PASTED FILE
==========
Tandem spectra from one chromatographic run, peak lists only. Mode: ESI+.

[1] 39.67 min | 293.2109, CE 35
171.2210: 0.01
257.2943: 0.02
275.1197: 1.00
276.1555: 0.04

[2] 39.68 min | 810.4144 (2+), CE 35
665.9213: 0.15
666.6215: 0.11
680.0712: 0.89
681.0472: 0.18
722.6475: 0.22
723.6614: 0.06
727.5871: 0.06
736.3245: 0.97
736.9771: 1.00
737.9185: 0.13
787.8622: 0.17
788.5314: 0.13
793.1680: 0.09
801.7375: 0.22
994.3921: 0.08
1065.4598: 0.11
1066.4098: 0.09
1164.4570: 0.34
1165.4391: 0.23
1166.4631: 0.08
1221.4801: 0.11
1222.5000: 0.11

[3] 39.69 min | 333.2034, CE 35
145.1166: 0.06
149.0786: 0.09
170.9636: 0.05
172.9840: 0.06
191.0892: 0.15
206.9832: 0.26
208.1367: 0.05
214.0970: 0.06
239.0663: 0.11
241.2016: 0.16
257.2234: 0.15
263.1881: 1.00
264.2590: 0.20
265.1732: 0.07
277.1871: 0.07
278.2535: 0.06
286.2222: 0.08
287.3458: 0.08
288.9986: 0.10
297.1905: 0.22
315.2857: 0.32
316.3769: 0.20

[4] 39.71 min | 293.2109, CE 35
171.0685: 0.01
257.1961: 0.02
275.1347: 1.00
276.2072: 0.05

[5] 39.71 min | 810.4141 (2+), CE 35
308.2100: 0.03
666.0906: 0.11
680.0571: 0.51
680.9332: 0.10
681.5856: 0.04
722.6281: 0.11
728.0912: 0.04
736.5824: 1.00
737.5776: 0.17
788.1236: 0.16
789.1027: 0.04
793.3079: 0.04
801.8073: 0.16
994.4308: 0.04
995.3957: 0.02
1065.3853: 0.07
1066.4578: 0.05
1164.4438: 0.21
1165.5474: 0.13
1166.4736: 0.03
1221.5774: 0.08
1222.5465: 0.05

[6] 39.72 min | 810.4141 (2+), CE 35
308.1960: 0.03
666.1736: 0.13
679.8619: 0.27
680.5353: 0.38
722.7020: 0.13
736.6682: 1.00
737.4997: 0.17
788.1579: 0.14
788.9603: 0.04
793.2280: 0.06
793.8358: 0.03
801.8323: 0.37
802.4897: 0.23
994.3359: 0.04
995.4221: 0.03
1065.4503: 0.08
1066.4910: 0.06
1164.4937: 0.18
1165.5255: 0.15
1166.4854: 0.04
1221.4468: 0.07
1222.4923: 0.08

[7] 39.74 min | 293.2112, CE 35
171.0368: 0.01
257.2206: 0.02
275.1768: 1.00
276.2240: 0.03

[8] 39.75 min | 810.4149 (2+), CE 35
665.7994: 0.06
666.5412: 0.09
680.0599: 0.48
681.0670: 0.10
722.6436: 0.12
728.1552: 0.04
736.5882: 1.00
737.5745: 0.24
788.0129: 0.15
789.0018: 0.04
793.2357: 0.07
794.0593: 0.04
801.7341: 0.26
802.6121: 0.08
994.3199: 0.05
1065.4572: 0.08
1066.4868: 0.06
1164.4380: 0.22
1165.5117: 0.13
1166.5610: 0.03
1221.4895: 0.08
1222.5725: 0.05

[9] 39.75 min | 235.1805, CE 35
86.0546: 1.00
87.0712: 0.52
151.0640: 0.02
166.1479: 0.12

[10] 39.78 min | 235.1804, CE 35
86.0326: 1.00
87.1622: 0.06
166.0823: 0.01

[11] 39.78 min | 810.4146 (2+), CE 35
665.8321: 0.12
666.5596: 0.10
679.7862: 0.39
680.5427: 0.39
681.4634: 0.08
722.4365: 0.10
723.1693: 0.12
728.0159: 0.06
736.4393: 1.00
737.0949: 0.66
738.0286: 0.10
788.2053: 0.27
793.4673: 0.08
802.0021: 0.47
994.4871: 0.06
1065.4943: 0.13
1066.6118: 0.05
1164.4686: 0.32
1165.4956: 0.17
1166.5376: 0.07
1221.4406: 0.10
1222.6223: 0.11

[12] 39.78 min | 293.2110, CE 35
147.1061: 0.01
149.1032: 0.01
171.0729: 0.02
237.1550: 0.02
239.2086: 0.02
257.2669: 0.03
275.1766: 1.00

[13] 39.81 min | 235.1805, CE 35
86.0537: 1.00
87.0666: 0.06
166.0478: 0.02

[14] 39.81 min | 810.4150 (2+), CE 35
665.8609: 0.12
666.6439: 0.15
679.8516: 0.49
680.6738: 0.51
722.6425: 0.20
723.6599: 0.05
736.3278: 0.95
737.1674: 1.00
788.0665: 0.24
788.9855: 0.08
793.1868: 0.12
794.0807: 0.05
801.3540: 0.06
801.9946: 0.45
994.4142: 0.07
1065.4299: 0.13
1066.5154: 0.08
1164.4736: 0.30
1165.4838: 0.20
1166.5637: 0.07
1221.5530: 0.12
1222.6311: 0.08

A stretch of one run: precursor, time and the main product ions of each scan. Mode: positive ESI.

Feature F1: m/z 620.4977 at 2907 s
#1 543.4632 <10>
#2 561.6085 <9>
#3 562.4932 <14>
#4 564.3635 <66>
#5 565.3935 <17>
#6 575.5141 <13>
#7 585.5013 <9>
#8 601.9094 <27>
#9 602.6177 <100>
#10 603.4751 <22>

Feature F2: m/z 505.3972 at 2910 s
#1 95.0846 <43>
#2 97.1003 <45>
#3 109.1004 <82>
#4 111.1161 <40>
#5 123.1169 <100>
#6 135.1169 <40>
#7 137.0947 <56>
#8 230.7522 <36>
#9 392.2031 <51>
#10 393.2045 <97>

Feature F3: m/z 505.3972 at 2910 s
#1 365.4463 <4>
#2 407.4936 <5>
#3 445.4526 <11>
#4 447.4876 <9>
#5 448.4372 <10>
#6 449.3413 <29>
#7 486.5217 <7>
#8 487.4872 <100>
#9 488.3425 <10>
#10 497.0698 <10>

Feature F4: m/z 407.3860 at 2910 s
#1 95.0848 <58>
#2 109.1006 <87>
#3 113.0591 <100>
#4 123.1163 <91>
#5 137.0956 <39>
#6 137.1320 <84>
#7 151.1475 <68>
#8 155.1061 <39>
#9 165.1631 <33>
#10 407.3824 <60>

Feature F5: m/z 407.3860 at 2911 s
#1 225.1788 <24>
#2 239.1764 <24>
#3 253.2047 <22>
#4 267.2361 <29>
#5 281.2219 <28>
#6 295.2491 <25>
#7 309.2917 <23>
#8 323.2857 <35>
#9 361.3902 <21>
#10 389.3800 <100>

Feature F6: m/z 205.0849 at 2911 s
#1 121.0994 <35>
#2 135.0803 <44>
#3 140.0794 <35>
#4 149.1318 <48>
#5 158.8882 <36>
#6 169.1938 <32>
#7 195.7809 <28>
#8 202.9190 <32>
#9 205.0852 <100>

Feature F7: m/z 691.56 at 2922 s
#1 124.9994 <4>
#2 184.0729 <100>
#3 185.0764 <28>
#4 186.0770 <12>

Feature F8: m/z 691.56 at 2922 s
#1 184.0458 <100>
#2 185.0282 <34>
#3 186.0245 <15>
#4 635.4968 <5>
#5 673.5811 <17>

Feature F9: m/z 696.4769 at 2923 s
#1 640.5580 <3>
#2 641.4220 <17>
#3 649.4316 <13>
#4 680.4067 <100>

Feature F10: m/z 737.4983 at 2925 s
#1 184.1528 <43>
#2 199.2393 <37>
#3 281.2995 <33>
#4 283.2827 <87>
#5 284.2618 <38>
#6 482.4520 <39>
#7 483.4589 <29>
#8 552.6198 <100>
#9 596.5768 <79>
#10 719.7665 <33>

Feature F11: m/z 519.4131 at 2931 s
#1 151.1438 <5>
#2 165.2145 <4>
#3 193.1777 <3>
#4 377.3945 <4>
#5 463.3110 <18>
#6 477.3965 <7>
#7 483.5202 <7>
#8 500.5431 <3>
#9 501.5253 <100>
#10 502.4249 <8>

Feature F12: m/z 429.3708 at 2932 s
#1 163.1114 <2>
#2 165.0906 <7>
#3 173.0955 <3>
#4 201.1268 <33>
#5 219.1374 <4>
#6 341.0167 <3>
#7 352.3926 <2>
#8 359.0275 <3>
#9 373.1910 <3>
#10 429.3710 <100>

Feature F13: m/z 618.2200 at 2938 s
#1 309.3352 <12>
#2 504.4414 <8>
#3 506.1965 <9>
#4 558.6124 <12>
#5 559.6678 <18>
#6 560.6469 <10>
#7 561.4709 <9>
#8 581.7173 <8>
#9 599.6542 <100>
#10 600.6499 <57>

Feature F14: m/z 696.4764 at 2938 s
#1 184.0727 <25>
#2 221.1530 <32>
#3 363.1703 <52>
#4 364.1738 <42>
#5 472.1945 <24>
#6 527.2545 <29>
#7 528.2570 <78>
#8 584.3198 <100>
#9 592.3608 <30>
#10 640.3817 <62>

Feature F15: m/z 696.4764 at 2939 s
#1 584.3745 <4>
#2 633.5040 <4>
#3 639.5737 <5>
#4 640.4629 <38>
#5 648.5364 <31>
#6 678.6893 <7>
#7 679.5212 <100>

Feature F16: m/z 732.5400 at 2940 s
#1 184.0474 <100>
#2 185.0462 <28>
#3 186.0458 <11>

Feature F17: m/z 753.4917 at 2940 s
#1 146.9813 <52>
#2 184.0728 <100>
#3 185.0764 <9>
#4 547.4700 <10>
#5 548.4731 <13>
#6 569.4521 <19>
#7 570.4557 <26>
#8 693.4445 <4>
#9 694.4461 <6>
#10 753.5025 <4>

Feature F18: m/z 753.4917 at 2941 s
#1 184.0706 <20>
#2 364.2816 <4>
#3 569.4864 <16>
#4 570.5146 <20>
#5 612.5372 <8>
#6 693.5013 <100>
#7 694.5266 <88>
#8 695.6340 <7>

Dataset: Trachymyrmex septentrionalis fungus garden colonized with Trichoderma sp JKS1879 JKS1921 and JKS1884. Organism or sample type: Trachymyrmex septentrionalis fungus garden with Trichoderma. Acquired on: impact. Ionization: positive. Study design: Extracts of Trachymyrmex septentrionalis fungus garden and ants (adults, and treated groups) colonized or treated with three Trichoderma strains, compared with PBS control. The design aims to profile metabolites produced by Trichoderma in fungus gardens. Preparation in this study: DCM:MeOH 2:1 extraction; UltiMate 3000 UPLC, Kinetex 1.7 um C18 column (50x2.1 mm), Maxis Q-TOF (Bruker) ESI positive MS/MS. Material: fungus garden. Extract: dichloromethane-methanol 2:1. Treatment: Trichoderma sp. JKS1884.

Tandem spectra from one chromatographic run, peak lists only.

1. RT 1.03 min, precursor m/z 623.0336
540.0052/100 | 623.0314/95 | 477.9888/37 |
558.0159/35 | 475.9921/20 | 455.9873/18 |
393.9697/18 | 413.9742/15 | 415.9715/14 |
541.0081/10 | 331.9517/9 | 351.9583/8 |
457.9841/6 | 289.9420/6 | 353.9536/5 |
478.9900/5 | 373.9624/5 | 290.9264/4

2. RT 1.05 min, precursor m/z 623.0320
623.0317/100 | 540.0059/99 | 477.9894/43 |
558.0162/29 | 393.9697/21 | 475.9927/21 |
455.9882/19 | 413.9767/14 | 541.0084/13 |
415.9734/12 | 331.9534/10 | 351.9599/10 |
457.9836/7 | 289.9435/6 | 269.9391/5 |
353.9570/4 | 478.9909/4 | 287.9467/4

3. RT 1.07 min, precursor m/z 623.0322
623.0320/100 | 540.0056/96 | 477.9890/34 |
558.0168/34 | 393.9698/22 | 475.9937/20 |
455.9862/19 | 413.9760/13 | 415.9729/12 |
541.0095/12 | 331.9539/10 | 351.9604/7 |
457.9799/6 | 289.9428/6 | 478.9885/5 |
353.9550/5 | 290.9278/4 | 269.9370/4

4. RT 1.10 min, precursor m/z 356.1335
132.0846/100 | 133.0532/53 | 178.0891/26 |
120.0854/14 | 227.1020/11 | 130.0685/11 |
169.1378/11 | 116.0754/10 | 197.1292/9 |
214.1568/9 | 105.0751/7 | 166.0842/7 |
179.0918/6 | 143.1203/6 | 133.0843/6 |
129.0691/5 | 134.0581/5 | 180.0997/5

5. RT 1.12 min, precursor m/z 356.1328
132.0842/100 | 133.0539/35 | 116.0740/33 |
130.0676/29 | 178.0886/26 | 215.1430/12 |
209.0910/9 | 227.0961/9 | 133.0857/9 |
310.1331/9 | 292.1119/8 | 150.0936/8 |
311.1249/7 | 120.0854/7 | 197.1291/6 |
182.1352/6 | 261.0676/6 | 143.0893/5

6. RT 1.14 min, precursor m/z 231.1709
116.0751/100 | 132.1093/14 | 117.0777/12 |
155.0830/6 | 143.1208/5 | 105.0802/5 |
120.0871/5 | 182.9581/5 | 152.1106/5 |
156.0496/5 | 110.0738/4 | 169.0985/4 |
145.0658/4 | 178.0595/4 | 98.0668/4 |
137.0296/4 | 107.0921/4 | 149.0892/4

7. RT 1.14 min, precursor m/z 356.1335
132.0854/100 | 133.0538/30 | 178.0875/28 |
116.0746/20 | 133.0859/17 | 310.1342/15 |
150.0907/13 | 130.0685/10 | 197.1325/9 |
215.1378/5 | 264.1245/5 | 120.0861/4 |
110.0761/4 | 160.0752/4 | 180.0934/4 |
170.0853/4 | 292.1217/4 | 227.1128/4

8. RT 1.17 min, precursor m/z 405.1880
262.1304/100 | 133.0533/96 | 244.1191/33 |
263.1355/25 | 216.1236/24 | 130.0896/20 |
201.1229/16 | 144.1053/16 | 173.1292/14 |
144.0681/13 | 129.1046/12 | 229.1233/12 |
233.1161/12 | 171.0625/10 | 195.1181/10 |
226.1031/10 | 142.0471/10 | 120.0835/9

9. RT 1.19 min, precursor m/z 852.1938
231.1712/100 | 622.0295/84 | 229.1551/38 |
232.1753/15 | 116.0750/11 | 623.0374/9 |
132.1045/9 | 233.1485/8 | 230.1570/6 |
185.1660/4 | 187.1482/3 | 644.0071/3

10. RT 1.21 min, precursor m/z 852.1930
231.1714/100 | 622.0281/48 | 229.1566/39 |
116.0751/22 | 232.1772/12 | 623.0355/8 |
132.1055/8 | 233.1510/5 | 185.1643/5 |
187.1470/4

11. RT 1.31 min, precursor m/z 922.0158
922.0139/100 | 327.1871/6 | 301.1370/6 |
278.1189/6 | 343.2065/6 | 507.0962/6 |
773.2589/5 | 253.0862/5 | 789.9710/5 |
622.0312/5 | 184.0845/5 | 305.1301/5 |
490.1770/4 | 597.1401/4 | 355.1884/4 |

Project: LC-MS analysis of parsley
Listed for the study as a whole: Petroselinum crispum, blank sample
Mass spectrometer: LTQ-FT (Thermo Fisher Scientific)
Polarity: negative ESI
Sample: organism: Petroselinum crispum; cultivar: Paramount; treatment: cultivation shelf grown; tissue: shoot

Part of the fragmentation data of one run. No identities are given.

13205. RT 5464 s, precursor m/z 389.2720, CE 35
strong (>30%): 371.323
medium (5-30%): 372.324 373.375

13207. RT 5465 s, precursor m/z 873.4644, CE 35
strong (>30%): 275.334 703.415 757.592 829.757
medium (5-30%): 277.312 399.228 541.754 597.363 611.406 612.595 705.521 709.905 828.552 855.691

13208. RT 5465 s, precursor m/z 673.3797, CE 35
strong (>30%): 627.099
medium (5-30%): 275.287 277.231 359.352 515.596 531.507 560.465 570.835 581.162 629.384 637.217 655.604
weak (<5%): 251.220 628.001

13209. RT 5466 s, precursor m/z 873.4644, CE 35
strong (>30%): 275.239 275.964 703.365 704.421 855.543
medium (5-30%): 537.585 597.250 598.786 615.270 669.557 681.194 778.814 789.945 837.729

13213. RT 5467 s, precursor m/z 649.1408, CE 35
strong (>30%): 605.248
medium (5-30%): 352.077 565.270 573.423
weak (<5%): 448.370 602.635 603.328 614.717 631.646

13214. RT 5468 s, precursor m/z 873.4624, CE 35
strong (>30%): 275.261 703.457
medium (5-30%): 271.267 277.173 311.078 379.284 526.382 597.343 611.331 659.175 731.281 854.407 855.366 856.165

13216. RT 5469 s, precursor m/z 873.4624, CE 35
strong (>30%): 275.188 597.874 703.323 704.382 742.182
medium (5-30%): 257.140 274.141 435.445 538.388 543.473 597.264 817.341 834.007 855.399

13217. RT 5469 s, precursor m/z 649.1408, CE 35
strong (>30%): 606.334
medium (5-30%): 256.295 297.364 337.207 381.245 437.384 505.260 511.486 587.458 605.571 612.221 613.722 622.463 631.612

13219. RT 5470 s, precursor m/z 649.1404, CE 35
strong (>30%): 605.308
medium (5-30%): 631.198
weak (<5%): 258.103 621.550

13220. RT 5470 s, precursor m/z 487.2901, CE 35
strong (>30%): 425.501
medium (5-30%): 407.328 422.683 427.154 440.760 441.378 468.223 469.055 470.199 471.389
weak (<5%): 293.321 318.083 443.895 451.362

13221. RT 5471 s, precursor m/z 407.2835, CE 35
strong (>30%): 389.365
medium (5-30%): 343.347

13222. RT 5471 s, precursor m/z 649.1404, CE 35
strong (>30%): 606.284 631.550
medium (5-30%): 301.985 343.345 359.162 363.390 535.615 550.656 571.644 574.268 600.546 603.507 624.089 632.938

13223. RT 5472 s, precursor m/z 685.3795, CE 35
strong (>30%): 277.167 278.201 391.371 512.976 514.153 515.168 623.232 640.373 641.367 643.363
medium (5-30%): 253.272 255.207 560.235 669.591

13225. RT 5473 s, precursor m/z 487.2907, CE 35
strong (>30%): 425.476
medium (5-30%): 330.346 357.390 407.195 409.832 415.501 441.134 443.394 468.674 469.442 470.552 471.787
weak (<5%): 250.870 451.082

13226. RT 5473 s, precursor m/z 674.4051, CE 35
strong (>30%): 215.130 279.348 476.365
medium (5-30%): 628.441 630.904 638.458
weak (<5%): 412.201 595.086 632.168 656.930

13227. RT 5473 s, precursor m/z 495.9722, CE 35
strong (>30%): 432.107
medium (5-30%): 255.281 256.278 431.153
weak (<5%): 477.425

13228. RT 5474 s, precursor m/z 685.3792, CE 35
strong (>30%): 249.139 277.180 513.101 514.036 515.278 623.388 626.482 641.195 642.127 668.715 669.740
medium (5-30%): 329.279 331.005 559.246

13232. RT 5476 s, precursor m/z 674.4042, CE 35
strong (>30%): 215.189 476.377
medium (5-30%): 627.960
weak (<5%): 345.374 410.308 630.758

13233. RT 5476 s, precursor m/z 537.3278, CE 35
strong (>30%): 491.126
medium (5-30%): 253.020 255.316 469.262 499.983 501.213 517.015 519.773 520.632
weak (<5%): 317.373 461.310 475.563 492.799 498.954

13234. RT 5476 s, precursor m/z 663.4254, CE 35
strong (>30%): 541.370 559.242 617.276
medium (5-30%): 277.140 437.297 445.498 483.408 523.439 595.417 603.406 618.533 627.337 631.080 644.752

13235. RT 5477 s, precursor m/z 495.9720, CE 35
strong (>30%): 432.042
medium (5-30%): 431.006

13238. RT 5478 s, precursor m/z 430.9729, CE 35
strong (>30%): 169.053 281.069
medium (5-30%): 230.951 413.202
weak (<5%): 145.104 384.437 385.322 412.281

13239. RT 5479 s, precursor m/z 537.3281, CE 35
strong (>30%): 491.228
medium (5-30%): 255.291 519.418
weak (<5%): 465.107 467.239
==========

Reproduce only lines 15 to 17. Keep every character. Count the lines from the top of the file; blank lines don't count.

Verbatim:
736.3245: 0.97
736.9771: 1.00
737.9185: 0.13